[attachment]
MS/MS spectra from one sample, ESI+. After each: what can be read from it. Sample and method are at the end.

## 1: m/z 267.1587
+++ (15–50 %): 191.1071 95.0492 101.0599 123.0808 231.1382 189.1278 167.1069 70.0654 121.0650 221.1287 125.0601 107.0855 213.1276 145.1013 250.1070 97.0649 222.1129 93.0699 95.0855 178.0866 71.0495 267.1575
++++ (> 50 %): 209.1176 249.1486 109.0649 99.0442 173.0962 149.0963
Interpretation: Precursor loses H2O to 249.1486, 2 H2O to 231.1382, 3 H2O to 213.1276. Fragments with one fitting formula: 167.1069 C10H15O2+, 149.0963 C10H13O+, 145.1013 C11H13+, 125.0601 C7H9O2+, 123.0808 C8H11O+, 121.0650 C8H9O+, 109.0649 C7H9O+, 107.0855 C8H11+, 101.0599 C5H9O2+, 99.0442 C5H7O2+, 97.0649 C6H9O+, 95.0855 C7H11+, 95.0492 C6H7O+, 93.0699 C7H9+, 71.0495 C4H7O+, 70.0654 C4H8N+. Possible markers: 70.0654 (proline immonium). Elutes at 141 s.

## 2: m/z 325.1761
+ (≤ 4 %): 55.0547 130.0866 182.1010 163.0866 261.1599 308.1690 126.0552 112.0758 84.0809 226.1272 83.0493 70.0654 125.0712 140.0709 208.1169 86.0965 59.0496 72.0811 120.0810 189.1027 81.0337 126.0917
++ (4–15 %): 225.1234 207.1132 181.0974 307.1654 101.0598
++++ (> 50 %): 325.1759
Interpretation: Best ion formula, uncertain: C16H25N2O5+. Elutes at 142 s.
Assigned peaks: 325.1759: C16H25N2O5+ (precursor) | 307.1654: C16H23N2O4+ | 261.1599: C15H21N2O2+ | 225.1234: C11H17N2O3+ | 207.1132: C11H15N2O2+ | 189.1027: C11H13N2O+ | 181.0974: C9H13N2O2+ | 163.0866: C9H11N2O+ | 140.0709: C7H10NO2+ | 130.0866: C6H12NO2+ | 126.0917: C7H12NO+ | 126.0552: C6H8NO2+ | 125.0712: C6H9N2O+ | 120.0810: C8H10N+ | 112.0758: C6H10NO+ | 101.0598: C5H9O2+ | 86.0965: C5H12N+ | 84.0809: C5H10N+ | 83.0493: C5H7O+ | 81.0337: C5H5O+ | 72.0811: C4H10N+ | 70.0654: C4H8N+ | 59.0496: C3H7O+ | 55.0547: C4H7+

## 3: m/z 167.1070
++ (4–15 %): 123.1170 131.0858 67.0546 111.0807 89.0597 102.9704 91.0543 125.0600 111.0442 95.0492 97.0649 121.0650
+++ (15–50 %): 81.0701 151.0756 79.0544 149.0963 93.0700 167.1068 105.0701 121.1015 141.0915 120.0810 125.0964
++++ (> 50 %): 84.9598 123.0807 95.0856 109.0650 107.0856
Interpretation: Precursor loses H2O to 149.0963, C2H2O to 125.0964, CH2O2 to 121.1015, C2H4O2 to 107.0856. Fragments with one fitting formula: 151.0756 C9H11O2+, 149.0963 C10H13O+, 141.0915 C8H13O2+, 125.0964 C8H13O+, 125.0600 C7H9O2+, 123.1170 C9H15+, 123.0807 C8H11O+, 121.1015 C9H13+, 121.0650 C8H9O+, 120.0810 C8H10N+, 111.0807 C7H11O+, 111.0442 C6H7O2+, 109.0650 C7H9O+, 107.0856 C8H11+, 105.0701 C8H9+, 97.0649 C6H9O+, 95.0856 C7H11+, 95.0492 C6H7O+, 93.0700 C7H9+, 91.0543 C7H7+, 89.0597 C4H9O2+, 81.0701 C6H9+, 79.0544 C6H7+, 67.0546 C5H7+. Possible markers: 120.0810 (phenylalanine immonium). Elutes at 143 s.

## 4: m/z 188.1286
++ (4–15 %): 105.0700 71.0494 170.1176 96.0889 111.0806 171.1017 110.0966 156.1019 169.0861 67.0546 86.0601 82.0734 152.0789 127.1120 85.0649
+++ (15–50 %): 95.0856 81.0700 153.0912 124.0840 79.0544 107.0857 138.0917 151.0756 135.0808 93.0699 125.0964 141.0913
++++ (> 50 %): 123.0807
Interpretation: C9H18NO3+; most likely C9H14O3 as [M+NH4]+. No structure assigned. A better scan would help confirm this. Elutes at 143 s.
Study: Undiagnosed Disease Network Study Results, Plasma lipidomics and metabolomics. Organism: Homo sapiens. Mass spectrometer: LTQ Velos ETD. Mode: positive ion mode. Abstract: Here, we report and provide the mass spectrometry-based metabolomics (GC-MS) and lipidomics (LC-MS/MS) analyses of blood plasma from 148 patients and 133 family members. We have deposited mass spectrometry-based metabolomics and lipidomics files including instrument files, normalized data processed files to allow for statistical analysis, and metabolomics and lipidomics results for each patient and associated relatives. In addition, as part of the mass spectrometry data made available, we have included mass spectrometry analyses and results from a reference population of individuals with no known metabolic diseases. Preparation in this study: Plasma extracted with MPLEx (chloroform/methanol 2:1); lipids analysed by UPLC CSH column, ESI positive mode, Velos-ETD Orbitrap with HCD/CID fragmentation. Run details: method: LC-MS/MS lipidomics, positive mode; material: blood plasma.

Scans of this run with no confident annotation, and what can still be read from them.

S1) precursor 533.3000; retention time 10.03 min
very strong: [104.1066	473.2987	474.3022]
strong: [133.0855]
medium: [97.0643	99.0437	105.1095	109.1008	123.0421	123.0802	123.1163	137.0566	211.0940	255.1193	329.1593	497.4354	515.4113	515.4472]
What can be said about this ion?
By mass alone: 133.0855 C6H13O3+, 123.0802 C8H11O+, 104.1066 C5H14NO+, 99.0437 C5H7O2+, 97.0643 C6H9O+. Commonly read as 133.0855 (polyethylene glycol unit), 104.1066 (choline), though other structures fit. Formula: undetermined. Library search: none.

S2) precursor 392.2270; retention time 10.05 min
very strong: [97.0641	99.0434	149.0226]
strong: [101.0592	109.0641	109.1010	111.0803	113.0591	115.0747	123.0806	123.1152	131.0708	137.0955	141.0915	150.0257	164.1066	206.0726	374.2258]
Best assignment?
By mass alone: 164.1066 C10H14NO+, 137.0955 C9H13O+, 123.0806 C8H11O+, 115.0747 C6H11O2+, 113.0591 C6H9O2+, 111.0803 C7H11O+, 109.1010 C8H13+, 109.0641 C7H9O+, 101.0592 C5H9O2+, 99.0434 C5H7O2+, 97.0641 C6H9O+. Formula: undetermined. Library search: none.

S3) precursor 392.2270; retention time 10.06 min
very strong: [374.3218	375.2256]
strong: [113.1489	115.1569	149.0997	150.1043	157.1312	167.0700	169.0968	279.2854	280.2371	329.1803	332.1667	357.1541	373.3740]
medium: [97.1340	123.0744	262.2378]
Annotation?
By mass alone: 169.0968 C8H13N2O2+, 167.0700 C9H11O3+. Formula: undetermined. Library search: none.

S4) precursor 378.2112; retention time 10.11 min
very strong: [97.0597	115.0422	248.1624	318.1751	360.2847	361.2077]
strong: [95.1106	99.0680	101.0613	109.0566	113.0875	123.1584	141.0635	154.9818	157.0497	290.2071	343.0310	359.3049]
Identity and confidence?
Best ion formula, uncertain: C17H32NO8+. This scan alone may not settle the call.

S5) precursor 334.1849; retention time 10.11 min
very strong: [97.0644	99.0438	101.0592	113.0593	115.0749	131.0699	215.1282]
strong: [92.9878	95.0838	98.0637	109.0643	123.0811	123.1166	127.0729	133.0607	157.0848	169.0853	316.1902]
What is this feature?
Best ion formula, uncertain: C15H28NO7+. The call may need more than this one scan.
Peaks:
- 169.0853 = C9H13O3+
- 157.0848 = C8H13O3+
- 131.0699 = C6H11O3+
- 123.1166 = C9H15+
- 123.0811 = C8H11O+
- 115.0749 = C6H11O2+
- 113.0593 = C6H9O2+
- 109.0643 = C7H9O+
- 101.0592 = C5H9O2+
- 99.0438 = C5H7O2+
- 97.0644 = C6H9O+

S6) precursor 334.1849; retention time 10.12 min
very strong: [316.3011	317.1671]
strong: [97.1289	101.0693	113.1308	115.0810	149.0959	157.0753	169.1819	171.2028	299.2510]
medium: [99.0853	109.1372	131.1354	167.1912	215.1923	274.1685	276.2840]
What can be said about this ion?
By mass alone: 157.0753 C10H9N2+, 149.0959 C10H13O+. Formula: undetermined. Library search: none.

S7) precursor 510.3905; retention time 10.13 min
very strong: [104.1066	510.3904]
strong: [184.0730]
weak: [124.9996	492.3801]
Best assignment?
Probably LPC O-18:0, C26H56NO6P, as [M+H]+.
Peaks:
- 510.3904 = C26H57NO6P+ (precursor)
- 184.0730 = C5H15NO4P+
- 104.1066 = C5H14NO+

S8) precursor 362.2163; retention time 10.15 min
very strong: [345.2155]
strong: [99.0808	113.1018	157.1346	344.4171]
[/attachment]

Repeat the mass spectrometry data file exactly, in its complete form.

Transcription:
MS/MS spectra from one sample, ESI+. After each: what can be read from it. Sample and method are at the end.

## 1: m/z 267.1587
+++ (15–50 %): 191.1071 95.0492 101.0599 123.0808 231.1382 189.1278 167.1069 70.0654 121.0650 221.1287 125.0601 107.0855 213.1276 145.1013 250.1070 97.0649 222.1129 93.0699 95.0855 178.0866 71.0495 267.1575
++++ (> 50 %): 209.1176 249.1486 109.0649 99.0442 173.0962 149.0963
Interpretation: Precursor loses H2O to 249.1486, 2 H2O to 231.1382, 3 H2O to 213.1276. Fragments with one fitting formula: 167.1069 C10H15O2+, 149.0963 C10H13O+, 145.1013 C11H13+, 125.0601 C7H9O2+, 123.0808 C8H11O+, 121.0650 C8H9O+, 109.0649 C7H9O+, 107.0855 C8H11+, 101.0599 C5H9O2+, 99.0442 C5H7O2+, 97.0649 C6H9O+, 95.0855 C7H11+, 95.0492 C6H7O+, 93.0699 C7H9+, 71.0495 C4H7O+, 70.0654 C4H8N+. Possible markers: 70.0654 (proline immonium). Elutes at 141 s.

## 2: m/z 325.1761
+ (≤ 4 %): 55.0547 130.0866 182.1010 163.0866 261.1599 308.1690 126.0552 112.0758 84.0809 226.1272 83.0493 70.0654 125.0712 140.0709 208.1169 86.0965 59.0496 72.0811 120.0810 189.1027 81.0337 126.0917
++ (4–15 %): 225.1234 207.1132 181.0974 307.1654 101.0598
++++ (> 50 %): 325.1759
Interpretation: Best ion formula, uncertain: C16H25N2O5+. Elutes at 142 s.
Assigned peaks: 325.1759: C16H25N2O5+ (precursor) | 307.1654: C16H23N2O4+ | 261.1599: C15H21N2O2+ | 225.1234: C11H17N2O3+ | 207.1132: C11H15N2O2+ | 189.1027: C11H13N2O+ | 181.0974: C9H13N2O2+ | 163.0866: C9H11N2O+ | 140.0709: C7H10NO2+ | 130.0866: C6H12NO2+ | 126.0917: C7H12NO+ | 126.0552: C6H8NO2+ | 125.0712: C6H9N2O+ | 120.0810: C8H10N+ | 112.0758: C6H10NO+ | 101.0598: C5H9O2+ | 86.0965: C5H12N+ | 84.0809: C5H10N+ | 83.0493: C5H7O+ | 81.0337: C5H5O+ | 72.0811: C4H10N+ | 70.0654: C4H8N+ | 59.0496: C3H7O+ | 55.0547: C4H7+

## 3: m/z 167.1070
++ (4–15 %): 123.1170 131.0858 67.0546 111.0807 89.0597 102.9704 91.0543 125.0600 111.0442 95.0492 97.0649 121.0650
+++ (15–50 %): 81.0701 151.0756 79.0544 149.0963 93.0700 167.1068 105.0701 121.1015 141.0915 120.0810 125.0964
++++ (> 50 %): 84.9598 123.0807 95.0856 109.0650 107.0856
Interpretation: Precursor loses H2O to 149.0963, C2H2O to 125.0964, CH2O2 to 121.1015, C2H4O2 to 107.0856. Fragments with one fitting formula: 151.0756 C9H11O2+, 149.0963 C10H13O+, 141.0915 C8H13O2+, 125.0964 C8H13O+, 125.0600 C7H9O2+, 123.1170 C9H15+, 123.0807 C8H11O+, 121.1015 C9H13+, 121.0650 C8H9O+, 120.0810 C8H10N+, 111.0807 C7H11O+, 111.0442 C6H7O2+, 109.0650 C7H9O+, 107.0856 C8H11+, 105.0701 C8H9+, 97.0649 C6H9O+, 95.0856 C7H11+, 95.0492 C6H7O+, 93.0700 C7H9+, 91.0543 C7H7+, 89.0597 C4H9O2+, 81.0701 C6H9+, 79.0544 C6H7+, 67.0546 C5H7+. Possible markers: 120.0810 (phenylalanine immonium). Elutes at 143 s.

## 4: m/z 188.1286
++ (4–15 %): 105.0700 71.0494 170.1176 96.0889 111.0806 171.1017 110.0966 156.1019 169.0861 67.0546 86.0601 82.0734 152.0789 127.1120 85.0649
+++ (15–50 %): 95.0856 81.0700 153.0912 124.0840 79.0544 107.0857 138.0917 151.0756 135.0808 93.0699 125.0964 141.0913
++++ (> 50 %): 123.0807
Interpretation: C9H18NO3+; most likely C9H14O3 as [M+NH4]+. No structure assigned. A better scan would help confirm this. Elutes at 143 s.
Study: Undiagnosed Disease Network Study Results, Plasma lipidomics and metabolomics. Organism: Homo sapiens. Mass spectrometer: LTQ Velos ETD. Mode: positive ion mode. Abstract: Here, we report and provide the mass spectrometry-based metabolomics (GC-MS) and lipidomics (LC-MS/MS) analyses of blood plasma from 148 patients and 133 family members. We have deposited mass spectrometry-based metabolomics and lipidomics files including instrument files, normalized data processed files to allow for statistical analysis, and metabolomics and lipidomics results for each patient and associated relatives. In addition, as part of the mass spectrometry data made available, we have included mass spectrometry analyses and results from a reference population of individuals with no known metabolic diseases. Preparation in this study: Plasma extracted with MPLEx (chloroform/methanol 2:1); lipids analysed by UPLC CSH column, ESI positive mode, Velos-ETD Orbitrap with HCD/CID fragmentation. Run details: method: LC-MS/MS lipidomics, positive mode; material: blood plasma.

Scans of this run with no confident annotation, and what can still be read from them.

S1) precursor 533.3000; retention time 10.03 min
very strong: [104.1066	473.2987	474.3022]
strong: [133.0855]
medium: [97.0643	99.0437	105.1095	109.1008	123.0421	123.0802	123.1163	137.0566	211.0940	255.1193	329.1593	497.4354	515.4113	515.4472]
What can be said about this ion?
By mass alone: 133.0855 C6H13O3+, 123.0802 C8H11O+, 104.1066 C5H14NO+, 99.0437 C5H7O2+, 97.0643 C6H9O+. Commonly read as 133.0855 (polyethylene glycol unit), 104.1066 (choline), though other structures fit. Formula: undetermined. Library search: none.

S2) precursor 392.2270; retention time 10.05 min
very strong: [97.0641	99.0434	149.0226]
strong: [101.0592	109.0641	109.1010	111.0803	113.0591	115.0747	123.0806	123.1152	131.0708	137.0955	141.0915	150.0257	164.1066	206.0726	374.2258]
Best assignment?
By mass alone: 164.1066 C10H14NO+, 137.0955 C9H13O+, 123.0806 C8H11O+, 115.0747 C6H11O2+, 113.0591 C6H9O2+, 111.0803 C7H11O+, 109.1010 C8H13+, 109.0641 C7H9O+, 101.0592 C5H9O2+, 99.0434 C5H7O2+, 97.0641 C6H9O+. Formula: undetermined. Library search: none.

S3) precursor 392.2270; retention time 10.06 min
very strong: [374.3218	375.2256]
strong: [113.1489	115.1569	149.0997	150.1043	157.1312	167.0700	169.0968	279.2854	280.2371	329.1803	332.1667	357.1541	373.3740]
medium: [97.1340	123.0744	262.2378]
Annotation?
By mass alone: 169.0968 C8H13N2O2+, 167.0700 C9H11O3+. Formula: undetermined. Library search: none.

S4) precursor 378.2112; retention time 10.11 min
very strong: [97.0597	115.0422	248.1624	318.1751	360.2847	361.2077]
strong: [95.1106	99.0680	101.0613	109.0566	113.0875	123.1584	141.0635	154.9818	157.0497	290.2071	343.0310	359.3049]
Identity and confidence?
Best ion formula, uncertain: C17H32NO8+. This scan alone may not settle the call.

S5) precursor 334.1849; retention time 10.11 min
very strong: [97.0644	99.0438	101.0592	113.0593	115.0749	131.0699	215.1282]
strong: [92.9878	95.0838	98.0637	109.0643	123.0811	123.1166	127.0729	133.0607	157.0848	169.0853	316.1902]
What is this feature?
Best ion formula, uncertain: C15H28NO7+. The call may need more than this one scan.
Peaks:
- 169.0853 = C9H13O3+
- 157.0848 = C8H13O3+
- 131.0699 = C6H11O3+
- 123.1166 = C9H15+
- 123.0811 = C8H11O+
- 115.0749 = C6H11O2+
- 113.0593 = C6H9O2+
- 109.0643 = C7H9O+
- 101.0592 = C5H9O2+
- 99.0438 = C5H7O2+
- 97.0644 = C6H9O+

S6) precursor 334.1849; retention time 10.12 min
very strong: [316.3011	317.1671]
strong: [97.1289	101.0693	113.1308	115.0810	149.0959	157.0753	169.1819	171.2028	299.2510]
medium: [99.0853	109.1372	131.1354	167.1912	215.1923	274.1685	276.2840]
What can be said about this ion?
By mass alone: 157.0753 C10H9N2+, 149.0959 C10H13O+. Formula: undetermined. Library search: none.

S7) precursor 510.3905; retention time 10.13 min
very strong: [104.1066	510.3904]
strong: [184.0730]
weak: [124.9996	492.3801]
Best assignment?
Probably LPC O-18:0, C26H56NO6P, as [M+H]+.
Peaks:
- 510.3904 = C26H57NO6P+ (precursor)
- 184.0730 = C5H15NO4P+
- 104.1066 = C5H14NO+

S8) precursor 362.2163; retention time 10.15 min
very strong: [345.2155]
strong: [99.0808	113.1018	157.1346	344.4171]